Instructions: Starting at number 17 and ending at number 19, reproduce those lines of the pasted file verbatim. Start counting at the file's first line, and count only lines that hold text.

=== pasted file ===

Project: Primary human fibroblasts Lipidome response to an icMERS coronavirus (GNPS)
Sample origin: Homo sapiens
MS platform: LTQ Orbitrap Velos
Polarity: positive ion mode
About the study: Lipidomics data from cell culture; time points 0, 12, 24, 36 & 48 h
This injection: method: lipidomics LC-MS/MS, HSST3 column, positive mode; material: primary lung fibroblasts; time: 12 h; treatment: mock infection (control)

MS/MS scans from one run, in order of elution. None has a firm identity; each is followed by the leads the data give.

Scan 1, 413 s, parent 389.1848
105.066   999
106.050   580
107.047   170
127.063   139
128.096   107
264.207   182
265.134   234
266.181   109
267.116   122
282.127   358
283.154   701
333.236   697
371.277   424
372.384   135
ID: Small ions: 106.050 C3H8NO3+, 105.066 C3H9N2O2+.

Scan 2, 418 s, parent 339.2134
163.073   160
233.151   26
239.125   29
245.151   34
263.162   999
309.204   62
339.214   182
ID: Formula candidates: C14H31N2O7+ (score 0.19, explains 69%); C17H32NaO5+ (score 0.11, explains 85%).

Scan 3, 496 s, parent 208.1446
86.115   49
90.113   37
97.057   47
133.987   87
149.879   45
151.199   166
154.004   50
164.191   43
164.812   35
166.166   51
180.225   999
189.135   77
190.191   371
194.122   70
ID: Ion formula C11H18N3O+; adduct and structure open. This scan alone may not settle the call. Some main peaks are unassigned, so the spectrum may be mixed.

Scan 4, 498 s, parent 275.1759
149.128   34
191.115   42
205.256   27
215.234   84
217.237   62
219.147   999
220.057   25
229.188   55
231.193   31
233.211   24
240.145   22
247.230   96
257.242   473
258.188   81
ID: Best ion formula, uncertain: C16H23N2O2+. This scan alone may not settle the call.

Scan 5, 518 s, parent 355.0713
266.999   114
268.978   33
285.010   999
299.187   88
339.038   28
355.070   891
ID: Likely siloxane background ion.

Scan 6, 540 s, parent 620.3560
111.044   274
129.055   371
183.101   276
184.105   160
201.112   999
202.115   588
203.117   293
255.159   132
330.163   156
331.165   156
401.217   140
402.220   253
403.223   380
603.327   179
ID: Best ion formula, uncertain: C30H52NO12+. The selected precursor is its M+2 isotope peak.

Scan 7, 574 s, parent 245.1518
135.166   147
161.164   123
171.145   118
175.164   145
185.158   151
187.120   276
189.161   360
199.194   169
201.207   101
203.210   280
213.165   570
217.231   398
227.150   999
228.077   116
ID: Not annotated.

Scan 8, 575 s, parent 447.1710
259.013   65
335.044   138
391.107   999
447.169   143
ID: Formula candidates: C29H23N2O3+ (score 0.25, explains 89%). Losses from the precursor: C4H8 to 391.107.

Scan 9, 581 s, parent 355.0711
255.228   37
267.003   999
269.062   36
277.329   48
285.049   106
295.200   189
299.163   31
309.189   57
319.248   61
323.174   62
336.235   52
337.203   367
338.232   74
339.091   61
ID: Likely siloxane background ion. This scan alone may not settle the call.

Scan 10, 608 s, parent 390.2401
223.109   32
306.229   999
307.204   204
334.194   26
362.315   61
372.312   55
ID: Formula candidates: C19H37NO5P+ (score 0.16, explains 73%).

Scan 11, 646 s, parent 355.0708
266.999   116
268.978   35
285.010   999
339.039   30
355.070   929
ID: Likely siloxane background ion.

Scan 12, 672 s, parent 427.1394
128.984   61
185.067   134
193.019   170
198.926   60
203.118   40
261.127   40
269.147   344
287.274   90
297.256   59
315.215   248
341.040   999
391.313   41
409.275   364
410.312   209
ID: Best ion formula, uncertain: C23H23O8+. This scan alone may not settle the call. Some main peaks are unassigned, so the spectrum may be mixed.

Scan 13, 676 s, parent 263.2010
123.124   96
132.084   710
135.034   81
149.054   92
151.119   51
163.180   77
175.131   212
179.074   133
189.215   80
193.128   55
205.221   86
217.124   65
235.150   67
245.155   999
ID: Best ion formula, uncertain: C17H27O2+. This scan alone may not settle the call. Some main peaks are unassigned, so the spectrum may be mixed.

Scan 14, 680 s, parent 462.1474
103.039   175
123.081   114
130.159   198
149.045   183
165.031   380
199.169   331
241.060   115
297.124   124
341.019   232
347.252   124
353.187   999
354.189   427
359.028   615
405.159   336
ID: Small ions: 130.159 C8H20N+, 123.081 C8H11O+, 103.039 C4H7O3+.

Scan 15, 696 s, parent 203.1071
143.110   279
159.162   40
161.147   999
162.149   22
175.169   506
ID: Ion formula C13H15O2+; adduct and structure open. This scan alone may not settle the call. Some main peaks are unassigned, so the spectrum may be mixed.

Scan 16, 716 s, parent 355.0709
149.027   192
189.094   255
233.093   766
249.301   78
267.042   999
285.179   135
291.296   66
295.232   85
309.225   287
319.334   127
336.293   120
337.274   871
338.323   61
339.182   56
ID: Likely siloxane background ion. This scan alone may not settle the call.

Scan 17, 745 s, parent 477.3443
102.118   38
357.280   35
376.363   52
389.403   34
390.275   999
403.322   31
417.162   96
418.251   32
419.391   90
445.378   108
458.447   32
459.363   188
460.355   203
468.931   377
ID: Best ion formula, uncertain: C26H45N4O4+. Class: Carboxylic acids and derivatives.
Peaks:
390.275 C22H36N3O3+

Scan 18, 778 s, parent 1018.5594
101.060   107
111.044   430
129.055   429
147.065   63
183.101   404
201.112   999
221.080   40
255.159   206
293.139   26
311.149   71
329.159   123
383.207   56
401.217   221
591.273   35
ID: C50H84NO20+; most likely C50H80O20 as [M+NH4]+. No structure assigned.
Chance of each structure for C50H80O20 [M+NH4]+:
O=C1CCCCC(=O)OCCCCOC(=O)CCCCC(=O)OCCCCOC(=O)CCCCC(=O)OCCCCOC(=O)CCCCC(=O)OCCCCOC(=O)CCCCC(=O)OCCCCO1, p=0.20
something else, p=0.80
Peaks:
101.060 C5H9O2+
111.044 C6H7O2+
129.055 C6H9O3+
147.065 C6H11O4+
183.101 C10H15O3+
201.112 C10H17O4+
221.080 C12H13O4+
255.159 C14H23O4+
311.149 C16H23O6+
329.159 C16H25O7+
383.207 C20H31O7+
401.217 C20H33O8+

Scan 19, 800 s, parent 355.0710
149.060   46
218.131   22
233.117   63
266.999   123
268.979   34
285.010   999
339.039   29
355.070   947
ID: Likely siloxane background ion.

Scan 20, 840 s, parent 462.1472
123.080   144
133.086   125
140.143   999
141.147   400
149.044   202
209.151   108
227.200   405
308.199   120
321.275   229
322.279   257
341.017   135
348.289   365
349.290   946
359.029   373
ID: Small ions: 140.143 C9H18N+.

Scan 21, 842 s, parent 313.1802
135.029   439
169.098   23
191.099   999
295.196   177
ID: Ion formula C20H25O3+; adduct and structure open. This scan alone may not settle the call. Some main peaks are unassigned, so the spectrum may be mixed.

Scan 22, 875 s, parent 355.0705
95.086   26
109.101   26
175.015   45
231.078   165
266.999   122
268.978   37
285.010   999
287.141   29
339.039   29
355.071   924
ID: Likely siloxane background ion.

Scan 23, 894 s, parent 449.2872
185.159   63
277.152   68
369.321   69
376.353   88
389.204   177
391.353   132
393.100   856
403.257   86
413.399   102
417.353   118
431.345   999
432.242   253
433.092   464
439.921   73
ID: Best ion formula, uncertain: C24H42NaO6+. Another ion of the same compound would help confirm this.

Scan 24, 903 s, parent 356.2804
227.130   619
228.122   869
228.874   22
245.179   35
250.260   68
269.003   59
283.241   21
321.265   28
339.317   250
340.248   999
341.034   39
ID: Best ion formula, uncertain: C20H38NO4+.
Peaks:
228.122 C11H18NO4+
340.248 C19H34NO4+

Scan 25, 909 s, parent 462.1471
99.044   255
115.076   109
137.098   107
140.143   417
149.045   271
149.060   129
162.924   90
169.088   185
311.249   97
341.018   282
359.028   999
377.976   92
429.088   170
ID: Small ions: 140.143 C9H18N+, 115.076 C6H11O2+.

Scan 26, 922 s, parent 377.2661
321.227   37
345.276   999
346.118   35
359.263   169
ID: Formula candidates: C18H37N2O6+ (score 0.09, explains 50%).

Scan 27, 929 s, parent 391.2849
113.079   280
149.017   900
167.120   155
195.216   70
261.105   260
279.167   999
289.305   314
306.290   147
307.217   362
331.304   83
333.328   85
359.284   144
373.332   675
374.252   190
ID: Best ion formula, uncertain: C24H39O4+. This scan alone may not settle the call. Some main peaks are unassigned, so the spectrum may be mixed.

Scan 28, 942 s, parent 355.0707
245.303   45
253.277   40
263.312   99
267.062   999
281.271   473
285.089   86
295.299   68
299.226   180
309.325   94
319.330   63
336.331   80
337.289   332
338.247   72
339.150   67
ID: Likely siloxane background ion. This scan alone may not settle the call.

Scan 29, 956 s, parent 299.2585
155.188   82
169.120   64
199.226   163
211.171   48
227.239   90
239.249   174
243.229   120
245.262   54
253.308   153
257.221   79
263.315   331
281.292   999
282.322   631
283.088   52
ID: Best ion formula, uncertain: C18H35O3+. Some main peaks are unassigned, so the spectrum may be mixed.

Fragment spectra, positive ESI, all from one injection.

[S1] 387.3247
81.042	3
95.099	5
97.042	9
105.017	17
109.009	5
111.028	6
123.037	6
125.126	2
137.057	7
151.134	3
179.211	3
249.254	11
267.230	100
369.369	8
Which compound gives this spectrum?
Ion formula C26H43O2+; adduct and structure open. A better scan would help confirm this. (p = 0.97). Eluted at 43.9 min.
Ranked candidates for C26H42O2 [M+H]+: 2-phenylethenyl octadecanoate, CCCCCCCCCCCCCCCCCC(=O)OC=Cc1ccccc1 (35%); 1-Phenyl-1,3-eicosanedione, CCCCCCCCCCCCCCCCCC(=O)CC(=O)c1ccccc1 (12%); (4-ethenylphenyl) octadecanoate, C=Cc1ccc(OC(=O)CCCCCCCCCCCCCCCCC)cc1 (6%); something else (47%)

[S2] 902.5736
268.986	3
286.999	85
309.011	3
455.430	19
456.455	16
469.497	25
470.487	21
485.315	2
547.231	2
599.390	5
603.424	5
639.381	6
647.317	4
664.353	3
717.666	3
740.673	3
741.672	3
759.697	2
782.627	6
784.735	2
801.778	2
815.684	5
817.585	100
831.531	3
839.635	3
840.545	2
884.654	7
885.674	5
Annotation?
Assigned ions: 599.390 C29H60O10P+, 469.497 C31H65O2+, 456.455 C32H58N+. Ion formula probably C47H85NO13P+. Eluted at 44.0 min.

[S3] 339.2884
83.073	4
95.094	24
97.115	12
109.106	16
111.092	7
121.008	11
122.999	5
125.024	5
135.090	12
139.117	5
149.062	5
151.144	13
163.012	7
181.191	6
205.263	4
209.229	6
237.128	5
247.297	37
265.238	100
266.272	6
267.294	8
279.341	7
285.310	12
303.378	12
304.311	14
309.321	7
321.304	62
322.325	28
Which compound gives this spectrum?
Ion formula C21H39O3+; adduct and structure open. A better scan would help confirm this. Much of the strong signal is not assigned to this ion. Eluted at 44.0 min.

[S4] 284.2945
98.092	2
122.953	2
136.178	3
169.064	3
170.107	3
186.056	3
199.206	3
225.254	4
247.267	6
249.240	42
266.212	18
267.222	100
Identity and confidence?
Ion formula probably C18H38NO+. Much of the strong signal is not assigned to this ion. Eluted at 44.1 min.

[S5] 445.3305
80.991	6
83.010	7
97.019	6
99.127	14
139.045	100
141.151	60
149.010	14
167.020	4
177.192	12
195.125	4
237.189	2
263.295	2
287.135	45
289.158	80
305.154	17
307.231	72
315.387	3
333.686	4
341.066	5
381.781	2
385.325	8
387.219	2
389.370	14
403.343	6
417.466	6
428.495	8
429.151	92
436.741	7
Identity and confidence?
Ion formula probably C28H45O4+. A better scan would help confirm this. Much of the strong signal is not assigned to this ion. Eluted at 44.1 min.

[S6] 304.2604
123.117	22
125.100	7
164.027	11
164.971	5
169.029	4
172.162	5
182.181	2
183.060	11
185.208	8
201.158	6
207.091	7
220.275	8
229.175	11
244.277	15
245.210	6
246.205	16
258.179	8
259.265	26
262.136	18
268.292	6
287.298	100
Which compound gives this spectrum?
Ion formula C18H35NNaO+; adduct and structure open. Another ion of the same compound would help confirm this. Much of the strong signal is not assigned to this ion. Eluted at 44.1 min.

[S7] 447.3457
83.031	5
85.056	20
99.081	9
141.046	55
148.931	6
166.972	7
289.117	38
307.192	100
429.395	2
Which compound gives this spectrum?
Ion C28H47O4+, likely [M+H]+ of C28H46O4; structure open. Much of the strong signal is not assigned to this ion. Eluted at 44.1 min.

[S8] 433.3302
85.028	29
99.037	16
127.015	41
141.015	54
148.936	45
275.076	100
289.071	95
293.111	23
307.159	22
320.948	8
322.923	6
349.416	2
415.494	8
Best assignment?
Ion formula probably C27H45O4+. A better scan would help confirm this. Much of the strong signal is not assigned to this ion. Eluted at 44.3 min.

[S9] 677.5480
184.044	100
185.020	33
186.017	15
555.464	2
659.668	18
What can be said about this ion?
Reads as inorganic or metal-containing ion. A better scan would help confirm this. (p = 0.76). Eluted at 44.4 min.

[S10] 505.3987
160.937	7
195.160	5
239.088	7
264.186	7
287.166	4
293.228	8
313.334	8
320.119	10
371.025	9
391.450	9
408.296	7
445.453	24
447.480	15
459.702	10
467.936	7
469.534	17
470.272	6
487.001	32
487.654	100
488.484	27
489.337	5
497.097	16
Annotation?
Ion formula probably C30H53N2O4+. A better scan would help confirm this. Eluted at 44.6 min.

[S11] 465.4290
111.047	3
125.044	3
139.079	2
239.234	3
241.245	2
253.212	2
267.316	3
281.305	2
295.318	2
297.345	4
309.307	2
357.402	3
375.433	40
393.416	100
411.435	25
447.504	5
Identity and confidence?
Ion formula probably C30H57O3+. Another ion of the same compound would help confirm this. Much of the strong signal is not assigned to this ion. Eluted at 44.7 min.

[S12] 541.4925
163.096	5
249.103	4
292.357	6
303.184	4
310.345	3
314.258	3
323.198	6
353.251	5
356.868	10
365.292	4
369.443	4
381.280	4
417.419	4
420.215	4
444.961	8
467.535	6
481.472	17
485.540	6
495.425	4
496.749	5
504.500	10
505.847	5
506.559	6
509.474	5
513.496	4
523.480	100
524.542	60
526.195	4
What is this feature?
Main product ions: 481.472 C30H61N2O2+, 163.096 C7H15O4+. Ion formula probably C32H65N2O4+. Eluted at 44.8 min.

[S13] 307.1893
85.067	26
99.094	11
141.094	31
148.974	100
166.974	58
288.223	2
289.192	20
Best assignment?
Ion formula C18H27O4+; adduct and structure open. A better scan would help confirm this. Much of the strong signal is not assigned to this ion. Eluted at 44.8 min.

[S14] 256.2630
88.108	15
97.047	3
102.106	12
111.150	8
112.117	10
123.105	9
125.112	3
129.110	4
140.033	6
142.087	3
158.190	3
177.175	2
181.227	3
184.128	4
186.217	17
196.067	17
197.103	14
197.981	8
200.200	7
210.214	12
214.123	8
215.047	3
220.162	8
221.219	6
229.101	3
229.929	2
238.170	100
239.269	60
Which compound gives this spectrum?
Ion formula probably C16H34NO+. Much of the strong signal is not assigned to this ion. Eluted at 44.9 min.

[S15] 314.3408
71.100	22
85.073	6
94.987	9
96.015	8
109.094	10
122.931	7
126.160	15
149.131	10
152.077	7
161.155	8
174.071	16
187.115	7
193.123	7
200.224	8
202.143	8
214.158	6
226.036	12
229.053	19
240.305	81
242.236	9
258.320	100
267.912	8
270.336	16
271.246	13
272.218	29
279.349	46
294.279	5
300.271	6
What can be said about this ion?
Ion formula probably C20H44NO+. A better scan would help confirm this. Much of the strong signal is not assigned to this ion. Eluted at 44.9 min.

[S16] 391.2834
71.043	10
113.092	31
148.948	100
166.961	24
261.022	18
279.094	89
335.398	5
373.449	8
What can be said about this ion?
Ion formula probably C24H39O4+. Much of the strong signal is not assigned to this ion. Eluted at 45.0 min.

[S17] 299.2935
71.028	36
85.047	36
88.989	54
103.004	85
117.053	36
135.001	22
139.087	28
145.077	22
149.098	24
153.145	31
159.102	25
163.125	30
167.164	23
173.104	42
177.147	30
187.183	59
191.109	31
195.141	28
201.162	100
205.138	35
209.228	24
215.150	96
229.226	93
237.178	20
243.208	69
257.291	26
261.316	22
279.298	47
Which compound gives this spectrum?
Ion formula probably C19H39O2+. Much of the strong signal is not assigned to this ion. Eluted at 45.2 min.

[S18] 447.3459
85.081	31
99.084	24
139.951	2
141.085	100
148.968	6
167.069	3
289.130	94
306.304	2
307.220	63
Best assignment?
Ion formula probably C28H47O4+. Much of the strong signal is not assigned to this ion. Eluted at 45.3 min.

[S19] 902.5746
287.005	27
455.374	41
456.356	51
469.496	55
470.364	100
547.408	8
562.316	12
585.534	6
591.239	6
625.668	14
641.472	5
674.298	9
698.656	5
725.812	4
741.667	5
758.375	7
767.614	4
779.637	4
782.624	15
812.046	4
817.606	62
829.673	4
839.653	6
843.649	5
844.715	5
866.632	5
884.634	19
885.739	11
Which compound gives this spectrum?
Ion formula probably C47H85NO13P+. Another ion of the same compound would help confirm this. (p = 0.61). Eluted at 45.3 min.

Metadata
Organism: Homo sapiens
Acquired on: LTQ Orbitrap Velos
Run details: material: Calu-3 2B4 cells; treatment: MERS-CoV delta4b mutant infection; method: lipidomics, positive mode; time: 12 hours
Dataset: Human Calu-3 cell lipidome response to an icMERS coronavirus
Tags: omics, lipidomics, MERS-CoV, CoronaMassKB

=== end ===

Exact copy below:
267.116   122
282.127   358
283.154   701